By the rivers of Babylon,
Where we sat down and wept,
When we remembered Zion.
Upon the willows in the midst of it
We hung our harps.
For there our captors demanded of us songs,
And our tormentors mirth, saying,
“Sing is one of the songs of Zion.”
How can we sing the LORD’s song
In a foreign land?
I’m taking a course in Washington that focuses on journeying with people who are oppressed and feel abandoned by society, the church and God.
As part of our program we visited a camp for migrant farm workers where we saw the living conditions and heard the stories of some of the leaders in the community. All the workers were Mexican, and all were illegal immigrants. One man told of his family being kidnapped and held ransom by the smugglers. Another man talked of the farms in California that charge more for rent than they are able to make during a month’s work. A third man told us how his nephew had just been killed in a car accident. He asked for money so that they could fly the body back to Mexico. It’s actually cheaper for them to send their dead back across the border than it is to have a burial in the USA.
If I forget you, O Jerusalem,
May my right hand forget her skill.
May my tongue cleave to the roof of my mouth
If I do not remember you,
If I do not exalt Jerusalem
Above my chief joy.
I understand what the Prof was trying to do – make the stories real, give suffering a human face, perhaps awaken dormant consciences. Yet I couldn’t shake the feeling that we were going about everything the wrong way. It felt more like a peep show than anything else. A quick glance, a hurried intimacy, and then they’re off to the fields and we’re driving back to the classroom.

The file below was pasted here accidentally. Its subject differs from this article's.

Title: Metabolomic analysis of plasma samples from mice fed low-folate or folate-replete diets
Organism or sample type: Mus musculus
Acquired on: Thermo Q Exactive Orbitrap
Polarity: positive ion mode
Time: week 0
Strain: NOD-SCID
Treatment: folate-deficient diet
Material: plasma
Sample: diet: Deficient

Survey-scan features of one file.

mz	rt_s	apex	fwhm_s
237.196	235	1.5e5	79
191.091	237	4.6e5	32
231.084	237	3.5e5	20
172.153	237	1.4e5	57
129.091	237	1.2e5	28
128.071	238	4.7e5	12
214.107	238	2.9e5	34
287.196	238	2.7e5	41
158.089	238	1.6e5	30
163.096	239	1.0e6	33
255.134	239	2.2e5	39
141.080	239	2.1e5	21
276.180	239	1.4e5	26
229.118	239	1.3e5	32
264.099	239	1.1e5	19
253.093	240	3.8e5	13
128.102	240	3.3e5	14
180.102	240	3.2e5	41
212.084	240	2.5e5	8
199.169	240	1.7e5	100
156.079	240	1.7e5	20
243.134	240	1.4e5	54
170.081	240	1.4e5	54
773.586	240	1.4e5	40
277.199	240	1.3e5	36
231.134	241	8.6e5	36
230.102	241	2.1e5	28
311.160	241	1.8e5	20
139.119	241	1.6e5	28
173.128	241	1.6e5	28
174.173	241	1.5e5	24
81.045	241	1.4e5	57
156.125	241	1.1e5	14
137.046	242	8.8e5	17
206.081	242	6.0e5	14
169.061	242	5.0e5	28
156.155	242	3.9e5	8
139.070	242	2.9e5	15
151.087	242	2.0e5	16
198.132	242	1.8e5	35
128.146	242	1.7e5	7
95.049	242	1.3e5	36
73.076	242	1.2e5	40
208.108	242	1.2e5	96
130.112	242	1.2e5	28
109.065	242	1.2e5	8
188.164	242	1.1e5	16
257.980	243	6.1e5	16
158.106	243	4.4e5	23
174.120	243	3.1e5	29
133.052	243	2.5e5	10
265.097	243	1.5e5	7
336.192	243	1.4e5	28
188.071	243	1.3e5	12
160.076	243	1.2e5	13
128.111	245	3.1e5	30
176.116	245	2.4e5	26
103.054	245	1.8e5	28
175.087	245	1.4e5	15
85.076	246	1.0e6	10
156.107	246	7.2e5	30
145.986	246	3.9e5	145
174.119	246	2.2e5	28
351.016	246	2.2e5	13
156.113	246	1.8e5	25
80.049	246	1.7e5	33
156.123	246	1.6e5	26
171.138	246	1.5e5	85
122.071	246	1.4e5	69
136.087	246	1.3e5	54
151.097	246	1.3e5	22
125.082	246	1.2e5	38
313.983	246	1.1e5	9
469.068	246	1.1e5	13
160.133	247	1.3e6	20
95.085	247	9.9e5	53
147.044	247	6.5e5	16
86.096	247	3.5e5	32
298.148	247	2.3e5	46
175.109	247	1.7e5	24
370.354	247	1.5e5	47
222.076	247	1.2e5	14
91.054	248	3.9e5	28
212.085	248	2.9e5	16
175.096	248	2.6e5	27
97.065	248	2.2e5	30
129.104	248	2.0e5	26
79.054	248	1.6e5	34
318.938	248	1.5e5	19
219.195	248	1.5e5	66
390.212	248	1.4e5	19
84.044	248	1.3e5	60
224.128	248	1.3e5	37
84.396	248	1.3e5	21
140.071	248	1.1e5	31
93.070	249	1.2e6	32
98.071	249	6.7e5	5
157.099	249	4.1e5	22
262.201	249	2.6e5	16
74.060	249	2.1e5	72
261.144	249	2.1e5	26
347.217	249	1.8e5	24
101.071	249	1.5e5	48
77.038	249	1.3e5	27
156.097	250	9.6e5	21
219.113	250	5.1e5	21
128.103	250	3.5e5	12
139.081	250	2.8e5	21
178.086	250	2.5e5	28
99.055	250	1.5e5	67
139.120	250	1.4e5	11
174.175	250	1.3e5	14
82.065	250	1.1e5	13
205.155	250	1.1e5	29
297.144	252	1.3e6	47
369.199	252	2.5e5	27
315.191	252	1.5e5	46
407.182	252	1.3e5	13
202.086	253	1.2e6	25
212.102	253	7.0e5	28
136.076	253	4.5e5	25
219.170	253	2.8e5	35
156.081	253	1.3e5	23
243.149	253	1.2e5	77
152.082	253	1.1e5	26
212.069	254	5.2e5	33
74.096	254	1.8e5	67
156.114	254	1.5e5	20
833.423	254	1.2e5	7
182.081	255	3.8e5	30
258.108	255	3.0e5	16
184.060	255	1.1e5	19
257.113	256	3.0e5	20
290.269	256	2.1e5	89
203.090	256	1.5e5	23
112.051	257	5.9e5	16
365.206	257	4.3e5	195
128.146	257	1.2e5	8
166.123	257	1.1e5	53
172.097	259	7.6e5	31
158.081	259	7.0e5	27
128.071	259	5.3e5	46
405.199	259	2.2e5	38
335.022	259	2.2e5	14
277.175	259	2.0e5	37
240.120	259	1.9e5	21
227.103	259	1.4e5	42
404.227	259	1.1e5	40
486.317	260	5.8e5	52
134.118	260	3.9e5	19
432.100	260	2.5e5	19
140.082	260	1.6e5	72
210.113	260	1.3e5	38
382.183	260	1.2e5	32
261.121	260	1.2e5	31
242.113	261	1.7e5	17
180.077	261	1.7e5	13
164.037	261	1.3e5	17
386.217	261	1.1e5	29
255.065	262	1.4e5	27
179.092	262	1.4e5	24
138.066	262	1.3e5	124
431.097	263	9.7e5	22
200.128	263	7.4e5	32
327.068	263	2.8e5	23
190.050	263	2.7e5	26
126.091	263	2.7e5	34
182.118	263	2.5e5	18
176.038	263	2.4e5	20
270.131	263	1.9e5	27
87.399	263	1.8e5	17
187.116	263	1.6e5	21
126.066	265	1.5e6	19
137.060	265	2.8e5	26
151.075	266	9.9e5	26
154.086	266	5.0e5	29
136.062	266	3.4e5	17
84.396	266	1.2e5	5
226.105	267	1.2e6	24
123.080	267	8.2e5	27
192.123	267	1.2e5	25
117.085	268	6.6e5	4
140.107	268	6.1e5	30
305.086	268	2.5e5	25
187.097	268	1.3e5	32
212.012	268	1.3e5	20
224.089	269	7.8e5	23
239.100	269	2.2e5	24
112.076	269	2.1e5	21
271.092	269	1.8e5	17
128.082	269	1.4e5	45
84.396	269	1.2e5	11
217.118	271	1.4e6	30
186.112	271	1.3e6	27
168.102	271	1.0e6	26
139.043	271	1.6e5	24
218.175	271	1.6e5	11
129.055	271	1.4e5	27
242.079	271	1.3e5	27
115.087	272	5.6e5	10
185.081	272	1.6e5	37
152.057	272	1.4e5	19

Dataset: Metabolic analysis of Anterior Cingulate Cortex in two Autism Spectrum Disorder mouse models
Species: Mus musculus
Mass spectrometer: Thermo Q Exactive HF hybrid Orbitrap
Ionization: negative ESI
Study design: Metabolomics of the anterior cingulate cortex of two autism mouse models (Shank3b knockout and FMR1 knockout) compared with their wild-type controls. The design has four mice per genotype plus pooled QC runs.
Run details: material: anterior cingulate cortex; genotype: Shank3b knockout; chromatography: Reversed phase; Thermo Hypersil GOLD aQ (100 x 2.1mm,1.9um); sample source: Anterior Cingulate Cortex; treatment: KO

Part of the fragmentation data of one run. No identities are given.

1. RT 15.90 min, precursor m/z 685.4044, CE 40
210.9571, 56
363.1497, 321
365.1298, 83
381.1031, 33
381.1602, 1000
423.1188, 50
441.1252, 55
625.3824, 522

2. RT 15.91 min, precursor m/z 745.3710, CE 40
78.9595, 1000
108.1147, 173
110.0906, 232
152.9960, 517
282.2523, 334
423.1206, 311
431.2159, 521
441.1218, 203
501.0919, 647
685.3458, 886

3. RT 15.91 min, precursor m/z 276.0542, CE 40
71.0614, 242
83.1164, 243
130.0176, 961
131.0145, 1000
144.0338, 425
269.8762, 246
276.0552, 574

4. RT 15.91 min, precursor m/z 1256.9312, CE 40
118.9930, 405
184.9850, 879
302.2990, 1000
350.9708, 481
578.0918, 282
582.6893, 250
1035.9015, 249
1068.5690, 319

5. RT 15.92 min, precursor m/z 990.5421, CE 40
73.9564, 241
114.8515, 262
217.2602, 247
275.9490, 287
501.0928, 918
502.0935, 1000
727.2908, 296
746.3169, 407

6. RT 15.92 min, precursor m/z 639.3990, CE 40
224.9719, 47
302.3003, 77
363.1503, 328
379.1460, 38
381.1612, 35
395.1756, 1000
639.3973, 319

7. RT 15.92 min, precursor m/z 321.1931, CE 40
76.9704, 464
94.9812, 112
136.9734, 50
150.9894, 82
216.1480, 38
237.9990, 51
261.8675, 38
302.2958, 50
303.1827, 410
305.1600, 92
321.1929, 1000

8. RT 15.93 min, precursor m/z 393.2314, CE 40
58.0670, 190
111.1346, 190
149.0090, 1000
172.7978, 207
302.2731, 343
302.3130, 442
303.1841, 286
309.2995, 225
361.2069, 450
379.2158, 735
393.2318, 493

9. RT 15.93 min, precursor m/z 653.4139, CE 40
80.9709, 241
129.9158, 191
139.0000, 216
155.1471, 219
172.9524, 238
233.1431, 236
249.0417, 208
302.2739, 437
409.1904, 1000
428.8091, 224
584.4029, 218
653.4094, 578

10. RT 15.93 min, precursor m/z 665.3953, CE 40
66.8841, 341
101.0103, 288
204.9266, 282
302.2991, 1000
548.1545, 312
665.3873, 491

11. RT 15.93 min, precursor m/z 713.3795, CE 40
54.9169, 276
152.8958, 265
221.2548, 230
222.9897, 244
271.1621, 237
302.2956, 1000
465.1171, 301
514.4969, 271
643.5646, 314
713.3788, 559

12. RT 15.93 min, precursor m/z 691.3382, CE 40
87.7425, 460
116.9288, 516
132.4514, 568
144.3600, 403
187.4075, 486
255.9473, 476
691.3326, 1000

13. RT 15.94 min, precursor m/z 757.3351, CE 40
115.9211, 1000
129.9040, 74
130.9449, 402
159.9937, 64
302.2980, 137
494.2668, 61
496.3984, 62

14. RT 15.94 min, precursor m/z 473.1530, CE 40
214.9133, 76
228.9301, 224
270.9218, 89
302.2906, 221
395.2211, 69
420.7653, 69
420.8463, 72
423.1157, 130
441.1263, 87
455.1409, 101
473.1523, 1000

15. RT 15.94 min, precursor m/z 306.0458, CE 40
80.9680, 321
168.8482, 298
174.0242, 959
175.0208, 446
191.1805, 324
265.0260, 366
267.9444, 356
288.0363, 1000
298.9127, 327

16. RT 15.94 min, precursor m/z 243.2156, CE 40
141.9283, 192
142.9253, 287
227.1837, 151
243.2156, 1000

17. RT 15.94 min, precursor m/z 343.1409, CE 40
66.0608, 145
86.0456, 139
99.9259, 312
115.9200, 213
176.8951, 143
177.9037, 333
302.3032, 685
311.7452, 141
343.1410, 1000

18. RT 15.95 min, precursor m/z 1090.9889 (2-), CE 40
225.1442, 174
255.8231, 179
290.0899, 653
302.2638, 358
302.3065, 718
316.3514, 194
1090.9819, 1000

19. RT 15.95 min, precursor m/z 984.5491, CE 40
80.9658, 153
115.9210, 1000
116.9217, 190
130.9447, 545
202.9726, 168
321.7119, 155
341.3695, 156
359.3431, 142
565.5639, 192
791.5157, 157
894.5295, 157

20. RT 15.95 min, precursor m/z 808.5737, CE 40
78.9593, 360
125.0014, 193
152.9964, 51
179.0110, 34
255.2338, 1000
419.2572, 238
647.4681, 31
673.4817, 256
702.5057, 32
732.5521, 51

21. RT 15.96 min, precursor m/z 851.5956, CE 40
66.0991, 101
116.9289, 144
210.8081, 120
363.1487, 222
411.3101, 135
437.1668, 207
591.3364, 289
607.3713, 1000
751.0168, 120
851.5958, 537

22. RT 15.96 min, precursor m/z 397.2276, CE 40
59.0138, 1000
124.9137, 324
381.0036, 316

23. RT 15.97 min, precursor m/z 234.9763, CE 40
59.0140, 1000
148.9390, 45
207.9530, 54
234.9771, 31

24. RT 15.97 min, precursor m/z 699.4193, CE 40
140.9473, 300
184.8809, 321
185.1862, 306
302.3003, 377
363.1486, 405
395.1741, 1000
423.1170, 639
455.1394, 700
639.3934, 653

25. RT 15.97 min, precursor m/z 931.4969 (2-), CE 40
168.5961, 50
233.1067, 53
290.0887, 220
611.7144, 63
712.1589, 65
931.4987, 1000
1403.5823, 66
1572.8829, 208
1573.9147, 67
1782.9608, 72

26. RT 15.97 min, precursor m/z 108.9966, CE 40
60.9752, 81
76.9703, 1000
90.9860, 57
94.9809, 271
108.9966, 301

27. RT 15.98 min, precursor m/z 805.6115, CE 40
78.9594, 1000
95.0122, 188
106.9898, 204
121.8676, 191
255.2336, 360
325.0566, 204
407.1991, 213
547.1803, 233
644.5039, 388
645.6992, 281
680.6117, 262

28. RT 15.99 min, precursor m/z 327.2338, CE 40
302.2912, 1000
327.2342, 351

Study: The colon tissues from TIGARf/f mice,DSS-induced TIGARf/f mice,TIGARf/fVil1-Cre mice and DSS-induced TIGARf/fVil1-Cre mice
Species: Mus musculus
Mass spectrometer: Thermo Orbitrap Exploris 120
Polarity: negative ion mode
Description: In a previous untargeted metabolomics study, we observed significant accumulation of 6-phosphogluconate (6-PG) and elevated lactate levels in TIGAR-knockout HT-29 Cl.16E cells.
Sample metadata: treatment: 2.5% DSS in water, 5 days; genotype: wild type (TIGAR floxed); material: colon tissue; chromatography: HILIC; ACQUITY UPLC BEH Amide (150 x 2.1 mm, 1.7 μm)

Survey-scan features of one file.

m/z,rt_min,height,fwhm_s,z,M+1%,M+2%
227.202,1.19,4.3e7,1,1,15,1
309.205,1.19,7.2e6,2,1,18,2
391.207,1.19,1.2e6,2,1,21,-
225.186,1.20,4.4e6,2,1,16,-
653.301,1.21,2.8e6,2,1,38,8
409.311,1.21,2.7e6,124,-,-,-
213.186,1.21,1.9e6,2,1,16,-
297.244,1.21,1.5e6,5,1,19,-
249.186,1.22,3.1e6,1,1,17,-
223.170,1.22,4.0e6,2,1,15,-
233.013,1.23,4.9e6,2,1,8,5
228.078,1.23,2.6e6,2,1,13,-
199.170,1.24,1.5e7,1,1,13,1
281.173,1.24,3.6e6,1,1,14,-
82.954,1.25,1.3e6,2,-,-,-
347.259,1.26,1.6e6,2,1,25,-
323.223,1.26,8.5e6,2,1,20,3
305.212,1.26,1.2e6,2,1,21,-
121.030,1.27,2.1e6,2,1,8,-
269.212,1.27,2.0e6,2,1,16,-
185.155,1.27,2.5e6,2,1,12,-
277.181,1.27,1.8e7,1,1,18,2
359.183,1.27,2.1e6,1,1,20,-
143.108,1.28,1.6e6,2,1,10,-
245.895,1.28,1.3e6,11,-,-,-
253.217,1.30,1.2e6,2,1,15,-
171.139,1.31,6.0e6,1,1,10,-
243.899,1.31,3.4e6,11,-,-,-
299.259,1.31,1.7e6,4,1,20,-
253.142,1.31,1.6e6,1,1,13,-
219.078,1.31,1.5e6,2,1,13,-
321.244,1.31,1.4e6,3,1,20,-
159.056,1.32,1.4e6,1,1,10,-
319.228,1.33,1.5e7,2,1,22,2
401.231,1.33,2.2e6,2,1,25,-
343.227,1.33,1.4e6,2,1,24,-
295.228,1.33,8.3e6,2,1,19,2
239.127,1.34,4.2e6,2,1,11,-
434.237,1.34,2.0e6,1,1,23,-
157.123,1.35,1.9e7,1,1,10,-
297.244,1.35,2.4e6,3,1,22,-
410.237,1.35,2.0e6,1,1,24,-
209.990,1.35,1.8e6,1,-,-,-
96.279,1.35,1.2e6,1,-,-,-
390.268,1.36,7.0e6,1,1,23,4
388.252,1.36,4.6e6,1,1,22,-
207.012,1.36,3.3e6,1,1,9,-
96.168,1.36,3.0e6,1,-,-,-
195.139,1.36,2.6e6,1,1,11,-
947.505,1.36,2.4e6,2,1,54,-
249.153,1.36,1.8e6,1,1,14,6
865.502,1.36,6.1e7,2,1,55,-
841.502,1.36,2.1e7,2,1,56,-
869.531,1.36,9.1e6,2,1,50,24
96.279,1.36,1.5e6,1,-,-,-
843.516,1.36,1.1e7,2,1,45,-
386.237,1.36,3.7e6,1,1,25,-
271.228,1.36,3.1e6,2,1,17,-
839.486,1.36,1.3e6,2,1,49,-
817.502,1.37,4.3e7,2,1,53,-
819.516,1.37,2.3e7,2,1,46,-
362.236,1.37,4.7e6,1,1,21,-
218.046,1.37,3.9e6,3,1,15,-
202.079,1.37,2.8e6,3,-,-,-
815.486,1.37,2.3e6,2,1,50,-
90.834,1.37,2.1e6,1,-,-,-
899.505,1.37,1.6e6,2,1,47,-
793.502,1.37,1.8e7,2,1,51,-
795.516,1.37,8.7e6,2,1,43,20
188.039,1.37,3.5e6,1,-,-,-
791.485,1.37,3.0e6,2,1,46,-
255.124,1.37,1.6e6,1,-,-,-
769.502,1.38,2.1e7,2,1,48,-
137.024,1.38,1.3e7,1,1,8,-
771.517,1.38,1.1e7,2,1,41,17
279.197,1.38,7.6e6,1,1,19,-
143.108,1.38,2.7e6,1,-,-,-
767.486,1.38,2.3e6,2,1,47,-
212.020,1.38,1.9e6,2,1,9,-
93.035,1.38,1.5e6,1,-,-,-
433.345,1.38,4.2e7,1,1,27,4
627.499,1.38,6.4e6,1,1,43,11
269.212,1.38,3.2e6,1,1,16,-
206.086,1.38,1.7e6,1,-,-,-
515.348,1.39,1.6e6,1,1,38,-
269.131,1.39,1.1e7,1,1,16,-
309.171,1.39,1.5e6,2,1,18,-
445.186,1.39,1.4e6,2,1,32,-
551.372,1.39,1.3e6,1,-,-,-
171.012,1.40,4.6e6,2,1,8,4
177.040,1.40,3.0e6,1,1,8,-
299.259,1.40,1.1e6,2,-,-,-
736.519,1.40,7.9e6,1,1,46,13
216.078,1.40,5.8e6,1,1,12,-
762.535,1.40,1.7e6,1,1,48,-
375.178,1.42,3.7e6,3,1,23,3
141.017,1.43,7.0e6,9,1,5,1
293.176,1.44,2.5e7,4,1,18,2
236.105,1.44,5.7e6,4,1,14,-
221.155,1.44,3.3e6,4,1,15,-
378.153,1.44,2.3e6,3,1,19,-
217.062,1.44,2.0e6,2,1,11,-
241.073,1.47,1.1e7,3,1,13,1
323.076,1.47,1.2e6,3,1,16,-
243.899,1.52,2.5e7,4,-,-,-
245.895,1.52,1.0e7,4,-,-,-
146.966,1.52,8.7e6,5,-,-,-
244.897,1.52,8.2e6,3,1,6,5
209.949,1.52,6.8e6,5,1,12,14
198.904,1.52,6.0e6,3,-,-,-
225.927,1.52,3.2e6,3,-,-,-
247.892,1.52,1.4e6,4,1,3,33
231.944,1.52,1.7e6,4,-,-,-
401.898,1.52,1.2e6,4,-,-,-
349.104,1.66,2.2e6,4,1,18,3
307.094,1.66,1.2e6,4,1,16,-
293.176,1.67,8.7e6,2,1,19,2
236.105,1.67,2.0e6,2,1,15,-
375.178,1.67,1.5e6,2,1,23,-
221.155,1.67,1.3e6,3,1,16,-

I’m always left wondering: how do you walk the line between promoting awareness and contributing to the problem? There must be a way in which such things can be spoken of, can be communicated, that does not contribute to the problem. Such things cannot be unspeakable for that only furthers the isolation and alienation experienced by those who have suffered.
I think that being entertained by the suffering of others is a epidemic problem in our culture. Although the emotions such sights arouse in us are not always termed pleasurable it seems that we take pleasure in having such emotions aroused. It is doubly epidemic in our churches where we not only treasure those feelings but then treasure the feelings of sympathy that follow close behind. “Look, I’m crying… I’m such a loving person, such a good Christian.” We think we are loving or compassionate because of our feelings, never realizing that we are apathetic or hateful if such feelings do not result in action.
I can empathize with the grief that causes the Psalmist to conclude:
O daughter of Babylon, you devastated one,
How blessed will be the one who repays you
With the recompense with which you have repaid us.
How blessed will be the one who seizes and dashes your little ones
Against the rock.
– Psalm 137.7-9
Sometimes it is hard not to resort to violence.
By the rivers of Babylon,